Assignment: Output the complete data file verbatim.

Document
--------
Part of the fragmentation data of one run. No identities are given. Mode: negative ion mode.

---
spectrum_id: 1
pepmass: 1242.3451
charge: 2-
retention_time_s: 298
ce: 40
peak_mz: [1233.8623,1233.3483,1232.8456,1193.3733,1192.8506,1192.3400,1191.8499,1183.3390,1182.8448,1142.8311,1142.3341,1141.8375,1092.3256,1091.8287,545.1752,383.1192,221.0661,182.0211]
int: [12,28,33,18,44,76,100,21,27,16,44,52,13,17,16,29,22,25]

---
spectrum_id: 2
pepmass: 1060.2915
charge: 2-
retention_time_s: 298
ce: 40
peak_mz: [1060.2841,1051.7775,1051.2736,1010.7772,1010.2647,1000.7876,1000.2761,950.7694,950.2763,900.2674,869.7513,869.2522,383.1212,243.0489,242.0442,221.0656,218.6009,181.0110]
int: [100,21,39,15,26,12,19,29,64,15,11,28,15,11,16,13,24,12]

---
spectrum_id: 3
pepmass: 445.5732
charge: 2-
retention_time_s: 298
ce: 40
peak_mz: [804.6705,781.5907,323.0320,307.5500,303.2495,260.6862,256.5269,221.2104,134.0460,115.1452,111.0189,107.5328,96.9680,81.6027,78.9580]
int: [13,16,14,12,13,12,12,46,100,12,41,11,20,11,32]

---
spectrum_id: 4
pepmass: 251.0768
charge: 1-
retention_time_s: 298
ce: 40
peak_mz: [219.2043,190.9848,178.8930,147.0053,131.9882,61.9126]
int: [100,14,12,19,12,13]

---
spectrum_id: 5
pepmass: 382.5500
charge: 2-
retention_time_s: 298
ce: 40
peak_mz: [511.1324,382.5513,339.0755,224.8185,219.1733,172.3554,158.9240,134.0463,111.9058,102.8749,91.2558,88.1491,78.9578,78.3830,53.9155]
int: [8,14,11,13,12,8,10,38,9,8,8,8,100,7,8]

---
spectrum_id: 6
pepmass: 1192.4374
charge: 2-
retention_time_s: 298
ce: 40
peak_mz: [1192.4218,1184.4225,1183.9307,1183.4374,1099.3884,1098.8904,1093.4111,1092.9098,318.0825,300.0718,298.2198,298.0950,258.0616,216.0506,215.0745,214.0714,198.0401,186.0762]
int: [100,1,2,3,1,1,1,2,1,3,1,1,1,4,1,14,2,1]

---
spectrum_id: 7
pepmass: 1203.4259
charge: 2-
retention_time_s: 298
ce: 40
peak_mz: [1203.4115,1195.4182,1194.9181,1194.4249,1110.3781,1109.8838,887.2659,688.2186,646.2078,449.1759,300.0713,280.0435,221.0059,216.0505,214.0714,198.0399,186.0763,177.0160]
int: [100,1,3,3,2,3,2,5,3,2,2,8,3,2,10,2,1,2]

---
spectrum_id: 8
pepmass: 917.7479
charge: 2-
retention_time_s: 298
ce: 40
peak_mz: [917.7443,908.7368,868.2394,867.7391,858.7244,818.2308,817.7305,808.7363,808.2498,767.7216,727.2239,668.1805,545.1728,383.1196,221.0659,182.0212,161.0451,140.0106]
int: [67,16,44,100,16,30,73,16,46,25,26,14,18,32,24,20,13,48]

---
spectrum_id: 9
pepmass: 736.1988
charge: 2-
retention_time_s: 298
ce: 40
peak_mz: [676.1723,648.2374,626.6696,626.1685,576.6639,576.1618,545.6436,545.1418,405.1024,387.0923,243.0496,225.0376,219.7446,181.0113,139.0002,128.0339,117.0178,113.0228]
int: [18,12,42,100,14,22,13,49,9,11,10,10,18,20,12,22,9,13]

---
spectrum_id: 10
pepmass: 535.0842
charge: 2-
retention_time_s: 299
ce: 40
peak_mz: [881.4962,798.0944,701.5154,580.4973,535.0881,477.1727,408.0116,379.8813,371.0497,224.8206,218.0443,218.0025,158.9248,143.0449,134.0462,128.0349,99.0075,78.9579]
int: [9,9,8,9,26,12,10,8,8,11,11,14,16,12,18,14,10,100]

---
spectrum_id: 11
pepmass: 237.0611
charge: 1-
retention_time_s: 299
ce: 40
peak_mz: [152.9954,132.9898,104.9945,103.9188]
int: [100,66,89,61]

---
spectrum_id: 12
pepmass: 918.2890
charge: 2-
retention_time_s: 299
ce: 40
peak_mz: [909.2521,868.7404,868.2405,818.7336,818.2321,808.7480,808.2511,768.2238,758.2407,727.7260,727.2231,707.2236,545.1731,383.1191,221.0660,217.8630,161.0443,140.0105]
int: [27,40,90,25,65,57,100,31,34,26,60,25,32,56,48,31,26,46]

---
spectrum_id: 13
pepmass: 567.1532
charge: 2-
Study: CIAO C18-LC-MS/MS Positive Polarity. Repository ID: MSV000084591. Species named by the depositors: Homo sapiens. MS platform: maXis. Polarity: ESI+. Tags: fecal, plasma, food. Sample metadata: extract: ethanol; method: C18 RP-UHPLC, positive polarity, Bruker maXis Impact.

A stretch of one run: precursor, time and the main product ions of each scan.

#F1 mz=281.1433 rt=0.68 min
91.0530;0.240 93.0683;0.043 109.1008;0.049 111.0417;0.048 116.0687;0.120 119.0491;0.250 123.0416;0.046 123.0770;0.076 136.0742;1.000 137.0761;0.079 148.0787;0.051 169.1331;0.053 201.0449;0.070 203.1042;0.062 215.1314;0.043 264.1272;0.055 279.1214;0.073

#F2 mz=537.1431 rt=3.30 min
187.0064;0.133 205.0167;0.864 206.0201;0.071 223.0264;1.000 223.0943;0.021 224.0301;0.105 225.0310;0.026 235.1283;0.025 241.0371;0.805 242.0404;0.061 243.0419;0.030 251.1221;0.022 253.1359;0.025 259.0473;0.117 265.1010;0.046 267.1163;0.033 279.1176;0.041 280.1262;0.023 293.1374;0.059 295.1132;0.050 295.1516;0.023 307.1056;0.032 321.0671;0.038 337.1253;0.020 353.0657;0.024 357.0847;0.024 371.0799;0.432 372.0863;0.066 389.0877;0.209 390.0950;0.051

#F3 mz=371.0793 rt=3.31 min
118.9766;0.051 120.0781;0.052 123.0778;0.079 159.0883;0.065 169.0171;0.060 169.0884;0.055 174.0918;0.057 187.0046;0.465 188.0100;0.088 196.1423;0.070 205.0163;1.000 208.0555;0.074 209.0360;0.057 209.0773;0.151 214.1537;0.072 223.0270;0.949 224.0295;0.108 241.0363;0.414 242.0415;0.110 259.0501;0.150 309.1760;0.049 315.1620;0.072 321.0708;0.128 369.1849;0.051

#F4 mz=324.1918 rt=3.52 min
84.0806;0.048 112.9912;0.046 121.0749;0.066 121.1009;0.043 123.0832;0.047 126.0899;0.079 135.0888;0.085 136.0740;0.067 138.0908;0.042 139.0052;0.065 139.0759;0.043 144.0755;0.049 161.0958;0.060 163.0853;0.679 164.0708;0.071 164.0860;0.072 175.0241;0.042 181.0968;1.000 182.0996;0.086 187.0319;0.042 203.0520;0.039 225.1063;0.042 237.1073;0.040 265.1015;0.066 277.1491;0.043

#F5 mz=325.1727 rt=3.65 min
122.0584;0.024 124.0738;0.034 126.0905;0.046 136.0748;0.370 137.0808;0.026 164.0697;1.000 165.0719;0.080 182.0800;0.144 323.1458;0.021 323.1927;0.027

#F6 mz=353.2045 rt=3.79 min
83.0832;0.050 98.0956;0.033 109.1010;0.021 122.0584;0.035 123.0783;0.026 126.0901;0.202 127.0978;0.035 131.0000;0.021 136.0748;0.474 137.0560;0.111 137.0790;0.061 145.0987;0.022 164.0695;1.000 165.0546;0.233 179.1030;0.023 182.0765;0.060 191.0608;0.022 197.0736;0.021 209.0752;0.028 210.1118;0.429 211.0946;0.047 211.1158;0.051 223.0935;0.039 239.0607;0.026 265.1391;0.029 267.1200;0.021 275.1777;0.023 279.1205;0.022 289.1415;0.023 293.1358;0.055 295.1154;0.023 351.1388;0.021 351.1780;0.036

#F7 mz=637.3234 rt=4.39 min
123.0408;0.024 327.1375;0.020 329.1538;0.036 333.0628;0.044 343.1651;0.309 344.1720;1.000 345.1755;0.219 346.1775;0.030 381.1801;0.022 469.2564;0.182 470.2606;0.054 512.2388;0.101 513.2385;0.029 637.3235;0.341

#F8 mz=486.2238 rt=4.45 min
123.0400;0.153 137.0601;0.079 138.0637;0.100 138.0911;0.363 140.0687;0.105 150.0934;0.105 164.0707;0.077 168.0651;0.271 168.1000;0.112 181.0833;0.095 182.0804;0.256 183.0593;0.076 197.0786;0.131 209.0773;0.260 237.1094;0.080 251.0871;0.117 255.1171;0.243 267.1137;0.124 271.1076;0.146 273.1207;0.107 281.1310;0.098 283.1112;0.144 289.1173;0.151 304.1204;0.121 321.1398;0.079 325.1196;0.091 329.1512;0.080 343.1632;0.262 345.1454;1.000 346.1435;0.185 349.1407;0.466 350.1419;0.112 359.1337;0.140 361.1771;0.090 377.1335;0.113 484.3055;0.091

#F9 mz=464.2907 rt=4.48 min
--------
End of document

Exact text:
Part of the fragmentation data of one run. No identities are given. Mode: negative ion mode.

---
spectrum_id: 1
pepmass: 1242.3451
charge: 2-
retention_time_s: 298
ce: 40
peak_mz: [1233.8623,1233.3483,1232.8456,1193.3733,1192.8506,1192.3400,1191.8499,1183.3390,1182.8448,1142.8311,1142.3341,1141.8375,1092.3256,1091.8287,545.1752,383.1192,221.0661,182.0211]
int: [12,28,33,18,44,76,100,21,27,16,44,52,13,17,16,29,22,25]

---
spectrum_id: 2
pepmass: 1060.2915
charge: 2-
retention_time_s: 298
ce: 40
peak_mz: [1060.2841,1051.7775,1051.2736,1010.7772,1010.2647,1000.7876,1000.2761,950.7694,950.2763,900.2674,869.7513,869.2522,383.1212,243.0489,242.0442,221.0656,218.6009,181.0110]
int: [100,21,39,15,26,12,19,29,64,15,11,28,15,11,16,13,24,12]

---
spectrum_id: 3
pepmass: 445.5732
charge: 2-
retention_time_s: 298
ce: 40
peak_mz: [804.6705,781.5907,323.0320,307.5500,303.2495,260.6862,256.5269,221.2104,134.0460,115.1452,111.0189,107.5328,96.9680,81.6027,78.9580]
int: [13,16,14,12,13,12,12,46,100,12,41,11,20,11,32]

---
spectrum_id: 4
pepmass: 251.0768
charge: 1-
retention_time_s: 298
ce: 40
peak_mz: [219.2043,190.9848,178.8930,147.0053,131.9882,61.9126]
int: [100,14,12,19,12,13]

---
spectrum_id: 5
pepmass: 382.5500
charge: 2-
retention_time_s: 298
ce: 40
peak_mz: [511.1324,382.5513,339.0755,224.8185,219.1733,172.3554,158.9240,134.0463,111.9058,102.8749,91.2558,88.1491,78.9578,78.3830,53.9155]
int: [8,14,11,13,12,8,10,38,9,8,8,8,100,7,8]

---
spectrum_id: 6
pepmass: 1192.4374
charge: 2-
retention_time_s: 298
ce: 40
peak_mz: [1192.4218,1184.4225,1183.9307,1183.4374,1099.3884,1098.8904,1093.4111,1092.9098,318.0825,300.0718,298.2198,298.0950,258.0616,216.0506,215.0745,214.0714,198.0401,186.0762]
int: [100,1,2,3,1,1,1,2,1,3,1,1,1,4,1,14,2,1]

---
spectrum_id: 7
pepmass: 1203.4259
charge: 2-
retention_time_s: 298
ce: 40
peak_mz: [1203.4115,1195.4182,1194.9181,1194.4249,1110.3781,1109.8838,887.2659,688.2186,646.2078,449.1759,300.0713,280.0435,221.0059,216.0505,214.0714,198.0399,186.0763,177.0160]
int: [100,1,3,3,2,3,2,5,3,2,2,8,3,2,10,2,1,2]

---
spectrum_id: 8
pepmass: 917.7479
charge: 2-
retention_time_s: 298
ce: 40
peak_mz: [917.7443,908.7368,868.2394,867.7391,858.7244,818.2308,817.7305,808.7363,808.2498,767.7216,727.2239,668.1805,545.1728,383.1196,221.0659,182.0212,161.0451,140.0106]
int: [67,16,44,100,16,30,73,16,46,25,26,14,18,32,24,20,13,48]

---
spectrum_id: 9
pepmass: 736.1988
charge: 2-
retention_time_s: 298
ce: 40
peak_mz: [676.1723,648.2374,626.6696,626.1685,576.6639,576.1618,545.6436,545.1418,405.1024,387.0923,243.0496,225.0376,219.7446,181.0113,139.0002,128.0339,117.0178,113.0228]
int: [18,12,42,100,14,22,13,49,9,11,10,10,18,20,12,22,9,13]

---
spectrum_id: 10
pepmass: 535.0842
charge: 2-
retention_time_s: 299
ce: 40
peak_mz: [881.4962,798.0944,701.5154,580.4973,535.0881,477.1727,408.0116,379.8813,371.0497,224.8206,218.0443,218.0025,158.9248,143.0449,134.0462,128.0349,99.0075,78.9579]
int: [9,9,8,9,26,12,10,8,8,11,11,14,16,12,18,14,10,100]

---
spectrum_id: 11
pepmass: 237.0611
charge: 1-
retention_time_s: 299
ce: 40
peak_mz: [152.9954,132.9898,104.9945,103.9188]
int: [100,66,89,61]

---
spectrum_id: 12
pepmass: 918.2890
charge: 2-
retention_time_s: 299
ce: 40
peak_mz: [909.2521,868.7404,868.2405,818.7336,818.2321,808.7480,808.2511,768.2238,758.2407,727.7260,727.2231,707.2236,545.1731,383.1191,221.0660,217.8630,161.0443,140.0105]
int: [27,40,90,25,65,57,100,31,34,26,60,25,32,56,48,31,26,46]

---
spectrum_id: 13
pepmass: 567.1532
charge: 2-
Study: CIAO C18-LC-MS/MS Positive Polarity. Repository ID: MSV000084591. Species named by the depositors: Homo sapiens. MS platform: maXis. Polarity: ESI+. Tags: fecal, plasma, food. Sample metadata: extract: ethanol; method: C18 RP-UHPLC, positive polarity, Bruker maXis Impact.

A stretch of one run: precursor, time and the main product ions of each scan.

#F1 mz=281.1433 rt=0.68 min
91.0530;0.240 93.0683;0.043 109.1008;0.049 111.0417;0.048 116.0687;0.120 119.0491;0.250 123.0416;0.046 123.0770;0.076 136.0742;1.000 137.0761;0.079 148.0787;0.051 169.1331;0.053 201.0449;0.070 203.1042;0.062 215.1314;0.043 264.1272;0.055 279.1214;0.073

#F2 mz=537.1431 rt=3.30 min
187.0064;0.133 205.0167;0.864 206.0201;0.071 223.0264;1.000 223.0943;0.021 224.0301;0.105 225.0310;0.026 235.1283;0.025 241.0371;0.805 242.0404;0.061 243.0419;0.030 251.1221;0.022 253.1359;0.025 259.0473;0.117 265.1010;0.046 267.1163;0.033 279.1176;0.041 280.1262;0.023 293.1374;0.059 295.1132;0.050 295.1516;0.023 307.1056;0.032 321.0671;0.038 337.1253;0.020 353.0657;0.024 357.0847;0.024 371.0799;0.432 372.0863;0.066 389.0877;0.209 390.0950;0.051

#F3 mz=371.0793 rt=3.31 min
118.9766;0.051 120.0781;0.052 123.0778;0.079 159.0883;0.065 169.0171;0.060 169.0884;0.055 174.0918;0.057 187.0046;0.465 188.0100;0.088 196.1423;0.070 205.0163;1.000 208.0555;0.074 209.0360;0.057 209.0773;0.151 214.1537;0.072 223.0270;0.949 224.0295;0.108 241.0363;0.414 242.0415;0.110 259.0501;0.150 309.1760;0.049 315.1620;0.072 321.0708;0.128 369.1849;0.051

#F4 mz=324.1918 rt=3.52 min
84.0806;0.048 112.9912;0.046 121.0749;0.066 121.1009;0.043 123.0832;0.047 126.0899;0.079 135.0888;0.085 136.0740;0.067 138.0908;0.042 139.0052;0.065 139.0759;0.043 144.0755;0.049 161.0958;0.060 163.0853;0.679 164.0708;0.071 164.0860;0.072 175.0241;0.042 181.0968;1.000 182.0996;0.086 187.0319;0.042 203.0520;0.039 225.1063;0.042 237.1073;0.040 265.1015;0.066 277.1491;0.043

#F5 mz=325.1727 rt=3.65 min
122.0584;0.024 124.0738;0.034 126.0905;0.046 136.0748;0.370 137.0808;0.026 164.0697;1.000 165.0719;0.080 182.0800;0.144 323.1458;0.021 323.1927;0.027

#F6 mz=353.2045 rt=3.79 min
83.0832;0.050 98.0956;0.033 109.1010;0.021 122.0584;0.035 123.0783;0.026 126.0901;0.202 127.0978;0.035 131.0000;0.021 136.0748;0.474 137.0560;0.111 137.0790;0.061 145.0987;0.022 164.0695;1.000 165.0546;0.233 179.1030;0.023 182.0765;0.060 191.0608;0.022 197.0736;0.021 209.0752;0.028 210.1118;0.429 211.0946;0.047 211.1158;0.051 223.0935;0.039 239.0607;0.026 265.1391;0.029 267.1200;0.021 275.1777;0.023 279.1205;0.022 289.1415;0.023 293.1358;0.055 295.1154;0.023 351.1388;0.021 351.1780;0.036

#F7 mz=637.3234 rt=4.39 min
123.0408;0.024 327.1375;0.020 329.1538;0.036 333.0628;0.044 343.1651;0.309 344.1720;1.000 345.1755;0.219 346.1775;0.030 381.1801;0.022 469.2564;0.182 470.2606;0.054 512.2388;0.101 513.2385;0.029 637.3235;0.341

#F8 mz=486.2238 rt=4.45 min
123.0400;0.153 137.0601;0.079 138.0637;0.100 138.0911;0.363 140.0687;0.105 150.0934;0.105 164.0707;0.077 168.0651;0.271 168.1000;0.112 181.0833;0.095 182.0804;0.256 183.0593;0.076 197.0786;0.131 209.0773;0.260 237.1094;0.080 251.0871;0.117 255.1171;0.243 267.1137;0.124 271.1076;0.146 273.1207;0.107 281.1310;0.098 283.1112;0.144 289.1173;0.151 304.1204;0.121 321.1398;0.079 325.1196;0.091 329.1512;0.080 343.1632;0.262 345.1454;1.000 346.1435;0.185 349.1407;0.466 350.1419;0.112 359.1337;0.140 361.1771;0.090 377.1335;0.113 484.3055;0.091

#F9 mz=464.2907 rt=4.48 min